Cases in health care workers point to the need to greatly increase supplies of protective equipment for front-line workers, particularly in hard-hit Uige and densely populated Luanda. WHO has arranged three shipments of this equipment to date; more shipments are on their way. Personal protective equipment is also being supplied by the Centers for Disease Control and Prevention (CDC), Médecins sans Frontières, and UNICEF. Nonetheless, supplies still fall short of the need. The symptoms of Marburg haemorrhagic fever, and its rapid fatality in the majority of cases, can cause great anxiety in affected populations. This anxiety increases the risk that people in affected areas may flee to other areas, thus fanning wider spread. Moreover, control measures are socially disruptive and may further increase public unease. In Uige, there is some evidence of a reluctance to seek treatment or remain under care in hospitals. Efforts are urgently needed to strengthen the hospital system, restore public confidence, and thus improve compliance with control measures.
Numerous alerts are now being received each day, and teams from the Ministry of Health and WHO are being rapidly deployed to conduct investigations. Outcomes are reported daily by radio, and information about the evolution of the outbreak is improving.
The incubation period of this disease, which can be as short as 3 days, necessitates rapid and efficient contact tracing, and this has been made a priority. Good tracing and management of contacts helps to ensure that possible cases are isolated prior to the onset of symptoms, when the risk of transmission to others is highest. Other current priorities include the protection of front-line staff, strengthening of infection control in designated isolation wards, improved transportation of suspected cases to these wards, and public education to encourage protective behaviours and improve compliance with control measures.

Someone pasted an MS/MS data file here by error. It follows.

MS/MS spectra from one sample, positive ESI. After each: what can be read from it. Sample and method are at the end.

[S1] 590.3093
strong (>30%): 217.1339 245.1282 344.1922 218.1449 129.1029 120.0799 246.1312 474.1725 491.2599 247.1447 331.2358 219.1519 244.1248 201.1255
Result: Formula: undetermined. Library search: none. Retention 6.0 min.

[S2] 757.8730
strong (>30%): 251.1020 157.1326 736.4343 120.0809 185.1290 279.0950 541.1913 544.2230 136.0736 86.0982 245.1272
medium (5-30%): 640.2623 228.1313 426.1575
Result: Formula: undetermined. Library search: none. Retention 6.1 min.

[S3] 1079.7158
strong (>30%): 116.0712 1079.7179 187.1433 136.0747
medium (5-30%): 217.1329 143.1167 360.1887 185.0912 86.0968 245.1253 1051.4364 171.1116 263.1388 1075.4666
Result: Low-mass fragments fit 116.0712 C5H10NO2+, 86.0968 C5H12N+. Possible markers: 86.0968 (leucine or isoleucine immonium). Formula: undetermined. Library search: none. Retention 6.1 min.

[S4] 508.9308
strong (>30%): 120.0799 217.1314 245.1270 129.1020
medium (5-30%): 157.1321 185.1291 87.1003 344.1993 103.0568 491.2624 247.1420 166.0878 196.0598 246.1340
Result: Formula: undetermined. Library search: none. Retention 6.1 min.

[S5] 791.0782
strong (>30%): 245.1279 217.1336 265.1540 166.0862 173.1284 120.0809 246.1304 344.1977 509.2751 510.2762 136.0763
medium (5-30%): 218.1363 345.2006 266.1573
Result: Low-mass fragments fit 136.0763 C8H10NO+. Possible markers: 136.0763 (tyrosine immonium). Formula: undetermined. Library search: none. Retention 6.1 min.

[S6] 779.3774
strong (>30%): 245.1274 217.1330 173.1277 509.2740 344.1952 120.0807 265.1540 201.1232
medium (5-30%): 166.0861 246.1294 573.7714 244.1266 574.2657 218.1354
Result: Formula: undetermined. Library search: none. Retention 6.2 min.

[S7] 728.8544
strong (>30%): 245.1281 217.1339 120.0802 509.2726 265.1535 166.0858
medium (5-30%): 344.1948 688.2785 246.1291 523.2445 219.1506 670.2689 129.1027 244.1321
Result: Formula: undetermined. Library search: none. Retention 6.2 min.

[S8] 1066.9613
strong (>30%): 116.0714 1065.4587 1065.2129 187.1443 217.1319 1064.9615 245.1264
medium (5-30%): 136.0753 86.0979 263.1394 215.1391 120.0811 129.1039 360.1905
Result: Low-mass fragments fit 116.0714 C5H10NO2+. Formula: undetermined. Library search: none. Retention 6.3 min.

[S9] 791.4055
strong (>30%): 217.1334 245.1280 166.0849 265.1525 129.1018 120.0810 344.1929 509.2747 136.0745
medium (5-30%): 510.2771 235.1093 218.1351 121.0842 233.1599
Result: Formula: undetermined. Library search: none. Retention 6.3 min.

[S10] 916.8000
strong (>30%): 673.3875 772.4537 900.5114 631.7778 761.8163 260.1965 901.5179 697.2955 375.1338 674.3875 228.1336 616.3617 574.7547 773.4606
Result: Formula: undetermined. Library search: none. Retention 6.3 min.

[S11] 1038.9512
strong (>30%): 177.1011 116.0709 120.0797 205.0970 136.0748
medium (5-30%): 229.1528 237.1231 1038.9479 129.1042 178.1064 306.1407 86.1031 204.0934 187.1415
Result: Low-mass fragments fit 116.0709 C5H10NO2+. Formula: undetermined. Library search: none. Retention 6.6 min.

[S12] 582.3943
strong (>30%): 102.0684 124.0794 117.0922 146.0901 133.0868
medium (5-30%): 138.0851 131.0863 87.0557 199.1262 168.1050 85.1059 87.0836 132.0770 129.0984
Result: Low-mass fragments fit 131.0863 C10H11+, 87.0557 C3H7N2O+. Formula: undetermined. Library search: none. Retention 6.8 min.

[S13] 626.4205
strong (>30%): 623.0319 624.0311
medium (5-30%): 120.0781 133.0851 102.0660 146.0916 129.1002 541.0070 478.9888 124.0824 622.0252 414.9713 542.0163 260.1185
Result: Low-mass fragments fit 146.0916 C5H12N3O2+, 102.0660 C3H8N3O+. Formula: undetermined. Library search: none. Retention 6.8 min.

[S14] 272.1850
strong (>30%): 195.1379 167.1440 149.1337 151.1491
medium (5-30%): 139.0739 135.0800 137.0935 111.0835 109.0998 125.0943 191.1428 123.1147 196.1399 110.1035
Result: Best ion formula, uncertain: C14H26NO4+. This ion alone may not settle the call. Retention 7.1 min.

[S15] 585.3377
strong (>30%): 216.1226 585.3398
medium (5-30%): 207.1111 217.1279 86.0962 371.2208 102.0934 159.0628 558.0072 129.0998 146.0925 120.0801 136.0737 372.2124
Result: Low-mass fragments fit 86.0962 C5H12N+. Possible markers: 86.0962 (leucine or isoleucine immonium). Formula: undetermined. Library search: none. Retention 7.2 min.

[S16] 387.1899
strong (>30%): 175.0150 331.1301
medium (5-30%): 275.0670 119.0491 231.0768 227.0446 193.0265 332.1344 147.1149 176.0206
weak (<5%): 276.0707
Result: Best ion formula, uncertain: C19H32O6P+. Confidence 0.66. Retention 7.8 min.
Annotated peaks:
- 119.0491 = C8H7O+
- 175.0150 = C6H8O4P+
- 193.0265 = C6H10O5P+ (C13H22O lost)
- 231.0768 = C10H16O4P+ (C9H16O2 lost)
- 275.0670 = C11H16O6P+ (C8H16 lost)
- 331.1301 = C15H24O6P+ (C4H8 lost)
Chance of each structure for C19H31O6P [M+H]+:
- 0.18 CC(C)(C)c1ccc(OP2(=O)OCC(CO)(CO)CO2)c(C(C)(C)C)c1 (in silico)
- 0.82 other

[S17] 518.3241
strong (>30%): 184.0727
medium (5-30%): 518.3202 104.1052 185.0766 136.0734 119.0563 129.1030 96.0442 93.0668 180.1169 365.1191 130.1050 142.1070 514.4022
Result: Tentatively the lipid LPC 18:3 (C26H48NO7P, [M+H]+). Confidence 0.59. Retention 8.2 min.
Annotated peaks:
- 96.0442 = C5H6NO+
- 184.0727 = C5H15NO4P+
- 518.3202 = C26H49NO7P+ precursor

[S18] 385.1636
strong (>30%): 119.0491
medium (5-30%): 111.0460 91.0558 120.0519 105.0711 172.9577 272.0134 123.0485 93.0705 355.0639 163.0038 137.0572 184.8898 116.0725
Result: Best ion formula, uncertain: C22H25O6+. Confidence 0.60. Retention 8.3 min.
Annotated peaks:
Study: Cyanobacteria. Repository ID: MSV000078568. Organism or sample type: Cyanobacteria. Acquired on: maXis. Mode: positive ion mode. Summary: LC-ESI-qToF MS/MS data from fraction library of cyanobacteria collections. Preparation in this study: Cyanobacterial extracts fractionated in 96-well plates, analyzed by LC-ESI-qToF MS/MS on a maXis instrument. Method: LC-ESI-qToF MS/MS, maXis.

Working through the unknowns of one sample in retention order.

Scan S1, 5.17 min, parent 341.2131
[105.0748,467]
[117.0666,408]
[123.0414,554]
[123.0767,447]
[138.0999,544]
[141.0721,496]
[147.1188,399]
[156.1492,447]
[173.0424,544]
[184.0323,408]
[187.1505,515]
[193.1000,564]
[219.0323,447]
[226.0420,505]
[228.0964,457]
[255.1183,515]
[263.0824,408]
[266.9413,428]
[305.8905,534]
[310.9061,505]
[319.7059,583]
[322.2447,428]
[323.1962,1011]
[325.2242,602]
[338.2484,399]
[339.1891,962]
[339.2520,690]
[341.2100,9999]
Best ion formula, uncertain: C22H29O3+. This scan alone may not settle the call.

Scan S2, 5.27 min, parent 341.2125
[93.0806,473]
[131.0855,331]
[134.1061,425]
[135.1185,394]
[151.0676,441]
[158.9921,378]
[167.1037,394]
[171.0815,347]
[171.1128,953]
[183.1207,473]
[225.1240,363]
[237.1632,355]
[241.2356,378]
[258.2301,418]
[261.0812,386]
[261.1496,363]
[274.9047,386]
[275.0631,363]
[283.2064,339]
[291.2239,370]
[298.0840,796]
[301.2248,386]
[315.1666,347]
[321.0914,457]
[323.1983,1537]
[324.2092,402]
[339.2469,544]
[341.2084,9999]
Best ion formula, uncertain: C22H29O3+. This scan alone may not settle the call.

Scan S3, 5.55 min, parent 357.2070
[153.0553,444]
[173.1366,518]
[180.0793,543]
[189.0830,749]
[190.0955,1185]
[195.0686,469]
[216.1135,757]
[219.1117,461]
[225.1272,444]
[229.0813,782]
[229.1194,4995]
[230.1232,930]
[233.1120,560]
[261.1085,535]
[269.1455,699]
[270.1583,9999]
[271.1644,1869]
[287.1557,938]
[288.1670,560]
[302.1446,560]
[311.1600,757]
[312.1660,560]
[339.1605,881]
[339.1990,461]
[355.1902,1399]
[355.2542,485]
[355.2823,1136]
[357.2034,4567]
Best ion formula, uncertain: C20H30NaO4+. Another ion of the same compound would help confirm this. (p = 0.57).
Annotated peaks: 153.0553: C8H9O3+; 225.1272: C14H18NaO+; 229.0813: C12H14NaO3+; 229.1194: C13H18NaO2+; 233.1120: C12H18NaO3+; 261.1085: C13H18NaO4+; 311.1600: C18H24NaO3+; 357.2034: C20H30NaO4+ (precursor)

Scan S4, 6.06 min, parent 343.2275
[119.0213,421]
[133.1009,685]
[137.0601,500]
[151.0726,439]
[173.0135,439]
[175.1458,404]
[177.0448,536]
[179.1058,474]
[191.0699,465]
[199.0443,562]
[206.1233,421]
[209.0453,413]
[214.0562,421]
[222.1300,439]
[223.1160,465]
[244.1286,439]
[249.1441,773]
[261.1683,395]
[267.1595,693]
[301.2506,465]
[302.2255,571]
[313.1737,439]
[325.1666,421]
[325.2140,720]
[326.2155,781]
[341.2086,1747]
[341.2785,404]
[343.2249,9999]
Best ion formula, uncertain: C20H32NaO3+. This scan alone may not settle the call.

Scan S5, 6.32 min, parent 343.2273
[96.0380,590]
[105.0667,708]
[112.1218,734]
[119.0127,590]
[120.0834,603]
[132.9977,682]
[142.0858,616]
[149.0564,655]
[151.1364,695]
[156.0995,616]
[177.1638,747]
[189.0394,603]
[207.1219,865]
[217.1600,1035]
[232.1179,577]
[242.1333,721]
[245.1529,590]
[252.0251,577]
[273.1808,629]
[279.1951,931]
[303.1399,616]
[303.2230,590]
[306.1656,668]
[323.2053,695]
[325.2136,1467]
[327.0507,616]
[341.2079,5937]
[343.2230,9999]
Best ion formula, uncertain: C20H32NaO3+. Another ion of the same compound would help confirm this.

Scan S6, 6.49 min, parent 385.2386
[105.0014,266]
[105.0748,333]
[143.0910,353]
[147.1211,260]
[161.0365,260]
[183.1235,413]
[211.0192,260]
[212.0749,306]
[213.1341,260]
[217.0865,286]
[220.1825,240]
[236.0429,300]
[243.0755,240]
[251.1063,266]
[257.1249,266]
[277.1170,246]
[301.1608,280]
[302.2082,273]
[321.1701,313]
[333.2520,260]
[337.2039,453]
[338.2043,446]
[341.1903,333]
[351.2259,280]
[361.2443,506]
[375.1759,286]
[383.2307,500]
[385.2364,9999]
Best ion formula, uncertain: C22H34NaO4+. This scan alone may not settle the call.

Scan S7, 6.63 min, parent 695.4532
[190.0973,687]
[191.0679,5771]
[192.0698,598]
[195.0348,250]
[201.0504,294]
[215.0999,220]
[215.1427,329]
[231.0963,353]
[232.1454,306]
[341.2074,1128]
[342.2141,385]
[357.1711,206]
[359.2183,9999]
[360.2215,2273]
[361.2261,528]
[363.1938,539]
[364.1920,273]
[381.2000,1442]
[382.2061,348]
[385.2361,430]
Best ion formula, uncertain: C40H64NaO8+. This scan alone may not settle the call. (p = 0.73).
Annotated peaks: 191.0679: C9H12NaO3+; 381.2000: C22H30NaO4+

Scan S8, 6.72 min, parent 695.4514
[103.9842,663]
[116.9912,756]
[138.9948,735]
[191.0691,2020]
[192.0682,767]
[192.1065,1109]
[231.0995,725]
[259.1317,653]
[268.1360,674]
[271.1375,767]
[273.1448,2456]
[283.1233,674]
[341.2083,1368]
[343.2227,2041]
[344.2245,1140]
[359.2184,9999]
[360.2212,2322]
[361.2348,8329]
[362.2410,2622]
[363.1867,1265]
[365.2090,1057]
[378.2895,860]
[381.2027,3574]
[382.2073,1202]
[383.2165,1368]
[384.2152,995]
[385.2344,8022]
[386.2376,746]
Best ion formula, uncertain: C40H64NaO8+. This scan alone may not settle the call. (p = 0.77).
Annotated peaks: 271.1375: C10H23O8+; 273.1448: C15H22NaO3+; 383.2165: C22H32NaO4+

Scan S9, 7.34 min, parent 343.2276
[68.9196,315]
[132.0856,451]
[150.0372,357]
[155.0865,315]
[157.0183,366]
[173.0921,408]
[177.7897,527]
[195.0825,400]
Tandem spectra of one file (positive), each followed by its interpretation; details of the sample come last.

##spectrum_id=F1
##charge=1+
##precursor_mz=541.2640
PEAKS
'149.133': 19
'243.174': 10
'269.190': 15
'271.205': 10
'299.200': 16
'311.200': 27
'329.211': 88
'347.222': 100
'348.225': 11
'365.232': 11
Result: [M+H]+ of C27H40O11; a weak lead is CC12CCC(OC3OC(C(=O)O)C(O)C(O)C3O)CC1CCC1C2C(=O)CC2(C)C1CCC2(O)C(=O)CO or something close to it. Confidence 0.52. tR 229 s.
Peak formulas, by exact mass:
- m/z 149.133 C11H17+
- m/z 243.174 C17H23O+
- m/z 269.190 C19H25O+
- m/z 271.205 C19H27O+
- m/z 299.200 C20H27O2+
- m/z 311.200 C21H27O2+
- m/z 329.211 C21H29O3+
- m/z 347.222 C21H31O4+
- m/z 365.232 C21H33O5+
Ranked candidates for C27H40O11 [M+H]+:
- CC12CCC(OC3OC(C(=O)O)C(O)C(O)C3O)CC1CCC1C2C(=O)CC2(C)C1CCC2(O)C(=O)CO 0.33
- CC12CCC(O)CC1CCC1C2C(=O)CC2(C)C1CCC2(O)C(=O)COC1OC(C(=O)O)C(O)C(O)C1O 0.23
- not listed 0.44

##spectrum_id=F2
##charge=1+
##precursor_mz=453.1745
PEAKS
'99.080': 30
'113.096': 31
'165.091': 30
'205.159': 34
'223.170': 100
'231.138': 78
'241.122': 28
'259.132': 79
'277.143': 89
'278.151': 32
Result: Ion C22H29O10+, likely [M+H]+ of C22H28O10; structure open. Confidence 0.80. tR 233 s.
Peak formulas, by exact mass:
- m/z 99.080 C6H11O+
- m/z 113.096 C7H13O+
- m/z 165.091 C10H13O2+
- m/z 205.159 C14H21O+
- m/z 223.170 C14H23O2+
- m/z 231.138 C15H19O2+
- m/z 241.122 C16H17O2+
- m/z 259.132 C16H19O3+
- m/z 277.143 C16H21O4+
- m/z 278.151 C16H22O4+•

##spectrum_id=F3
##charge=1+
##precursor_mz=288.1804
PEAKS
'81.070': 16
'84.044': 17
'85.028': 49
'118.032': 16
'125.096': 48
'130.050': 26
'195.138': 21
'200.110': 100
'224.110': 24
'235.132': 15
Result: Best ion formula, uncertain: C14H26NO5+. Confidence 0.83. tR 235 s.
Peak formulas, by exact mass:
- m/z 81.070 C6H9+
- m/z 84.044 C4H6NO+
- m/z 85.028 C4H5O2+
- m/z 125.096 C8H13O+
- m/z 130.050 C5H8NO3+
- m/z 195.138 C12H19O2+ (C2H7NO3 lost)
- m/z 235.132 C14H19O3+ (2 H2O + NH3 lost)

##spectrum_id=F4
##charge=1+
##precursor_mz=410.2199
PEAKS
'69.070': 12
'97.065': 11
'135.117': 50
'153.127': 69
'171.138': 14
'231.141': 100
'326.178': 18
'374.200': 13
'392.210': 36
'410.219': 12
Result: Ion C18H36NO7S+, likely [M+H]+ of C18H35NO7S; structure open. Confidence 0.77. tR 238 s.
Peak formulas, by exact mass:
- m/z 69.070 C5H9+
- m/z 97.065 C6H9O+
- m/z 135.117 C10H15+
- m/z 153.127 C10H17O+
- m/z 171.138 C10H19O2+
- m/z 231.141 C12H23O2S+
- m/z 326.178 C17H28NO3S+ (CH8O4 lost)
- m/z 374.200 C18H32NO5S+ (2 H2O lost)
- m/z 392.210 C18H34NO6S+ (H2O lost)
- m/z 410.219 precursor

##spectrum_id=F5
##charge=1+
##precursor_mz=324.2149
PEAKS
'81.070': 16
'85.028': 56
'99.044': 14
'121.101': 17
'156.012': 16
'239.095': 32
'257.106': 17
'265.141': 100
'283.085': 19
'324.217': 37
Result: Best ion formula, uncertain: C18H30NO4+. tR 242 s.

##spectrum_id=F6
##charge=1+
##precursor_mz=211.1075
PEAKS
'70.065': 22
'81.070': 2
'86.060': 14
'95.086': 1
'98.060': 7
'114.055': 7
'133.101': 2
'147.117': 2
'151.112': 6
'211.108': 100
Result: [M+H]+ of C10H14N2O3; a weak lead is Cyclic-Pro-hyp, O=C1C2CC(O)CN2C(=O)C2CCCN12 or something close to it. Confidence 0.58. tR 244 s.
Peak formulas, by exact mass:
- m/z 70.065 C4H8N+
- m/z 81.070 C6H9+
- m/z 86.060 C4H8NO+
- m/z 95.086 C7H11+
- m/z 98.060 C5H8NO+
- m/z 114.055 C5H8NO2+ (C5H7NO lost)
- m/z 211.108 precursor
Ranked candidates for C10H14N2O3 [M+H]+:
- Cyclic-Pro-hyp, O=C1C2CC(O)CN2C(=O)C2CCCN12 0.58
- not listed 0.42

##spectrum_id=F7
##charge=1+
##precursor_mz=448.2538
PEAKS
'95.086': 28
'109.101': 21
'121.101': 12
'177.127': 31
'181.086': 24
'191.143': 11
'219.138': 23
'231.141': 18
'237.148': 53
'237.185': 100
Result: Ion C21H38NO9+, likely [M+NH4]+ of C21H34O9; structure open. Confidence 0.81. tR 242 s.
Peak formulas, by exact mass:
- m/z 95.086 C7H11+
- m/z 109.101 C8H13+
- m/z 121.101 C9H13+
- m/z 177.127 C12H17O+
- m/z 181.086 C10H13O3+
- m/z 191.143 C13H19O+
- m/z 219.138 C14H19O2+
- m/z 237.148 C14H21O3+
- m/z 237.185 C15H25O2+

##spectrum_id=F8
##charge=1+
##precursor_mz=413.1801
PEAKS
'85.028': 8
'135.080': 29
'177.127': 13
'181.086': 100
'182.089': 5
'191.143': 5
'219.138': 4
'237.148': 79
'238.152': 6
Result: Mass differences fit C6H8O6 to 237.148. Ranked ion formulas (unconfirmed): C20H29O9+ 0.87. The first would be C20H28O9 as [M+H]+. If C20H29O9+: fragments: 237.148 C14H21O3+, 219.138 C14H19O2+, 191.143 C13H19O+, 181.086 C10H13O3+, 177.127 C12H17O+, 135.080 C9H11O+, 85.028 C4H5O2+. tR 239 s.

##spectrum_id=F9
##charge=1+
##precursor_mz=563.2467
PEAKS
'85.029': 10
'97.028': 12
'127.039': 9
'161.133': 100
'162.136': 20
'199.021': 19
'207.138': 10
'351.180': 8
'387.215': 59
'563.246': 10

In addition to these fundamental tasks, a top priority at present is to prevent the virus from establishing a foothold in densely populated urban or peri-urban parts of the country. For example, Uige, which is presently the epicentre of the outbreak, has around 500,000 inhabitants, but Luanda, where some cases have been reported, has a population close to 3 million. Response capacity in Luanda is being strengthened by the Ministry of Health, and WHO is increasing the number of international staff there as a support.
Over the past two weeks, WHO has provided support to the Ministry of Health from Headquarters, the Regional Office for Africa, and Country Offices in Angola and in Mozambique.
GOARN partners and several additional organizations, working with the Ministry of Health to control the outbreak, are as follows:
- Bernhard-Nocht-Institut für Tropenmedizin (BNI). Hamburg, Germany
- The Canadian National Microbiology Laboratory. Winnipeg, Canada
- Centers for Disease Control and Prevention. Atlanta, USA
- Centre National de la Recherche Scientifique (CNRS). Département Hommes, Natures, Sociétés and Museum National d'Histoire Naturelle. Paris, France.
- Epicentre. Paris, France
- European Programme for Intervention Epidemiology Training.(EPIET)
- Institut National de Recherche Biomedicale. Kinshasa, Democratic Republic of Congo
- Institut für Virologie. Marburg, Germany
- Institut Pasteur. Dakar, Senegal
- Johannesburg Hospital. Infection Control Department. Johannesburg, South Africa
- Manchester General Hospital. Department of Infectious Diseases. Manchester, United Kingdom
- Médecins sans Frontières (Belgium, France, Holland and Spain)
- Ministry of Health. Brazil
- Ministry of Health. Republic of the Congo
- National Institute for Communicable Diseases, Special Pathogens Unit. Sandringham, South Africa
- Swiss Agency for Development and Cooperation. Department of Humanitarian Aid
- University of the Witwatersrand. Department of Clinical Microbiology and Infectious Diseases National Health Laboratory Service(NHLS) and the School of Pathology. Johannesburg, South Africa
- World Food Programme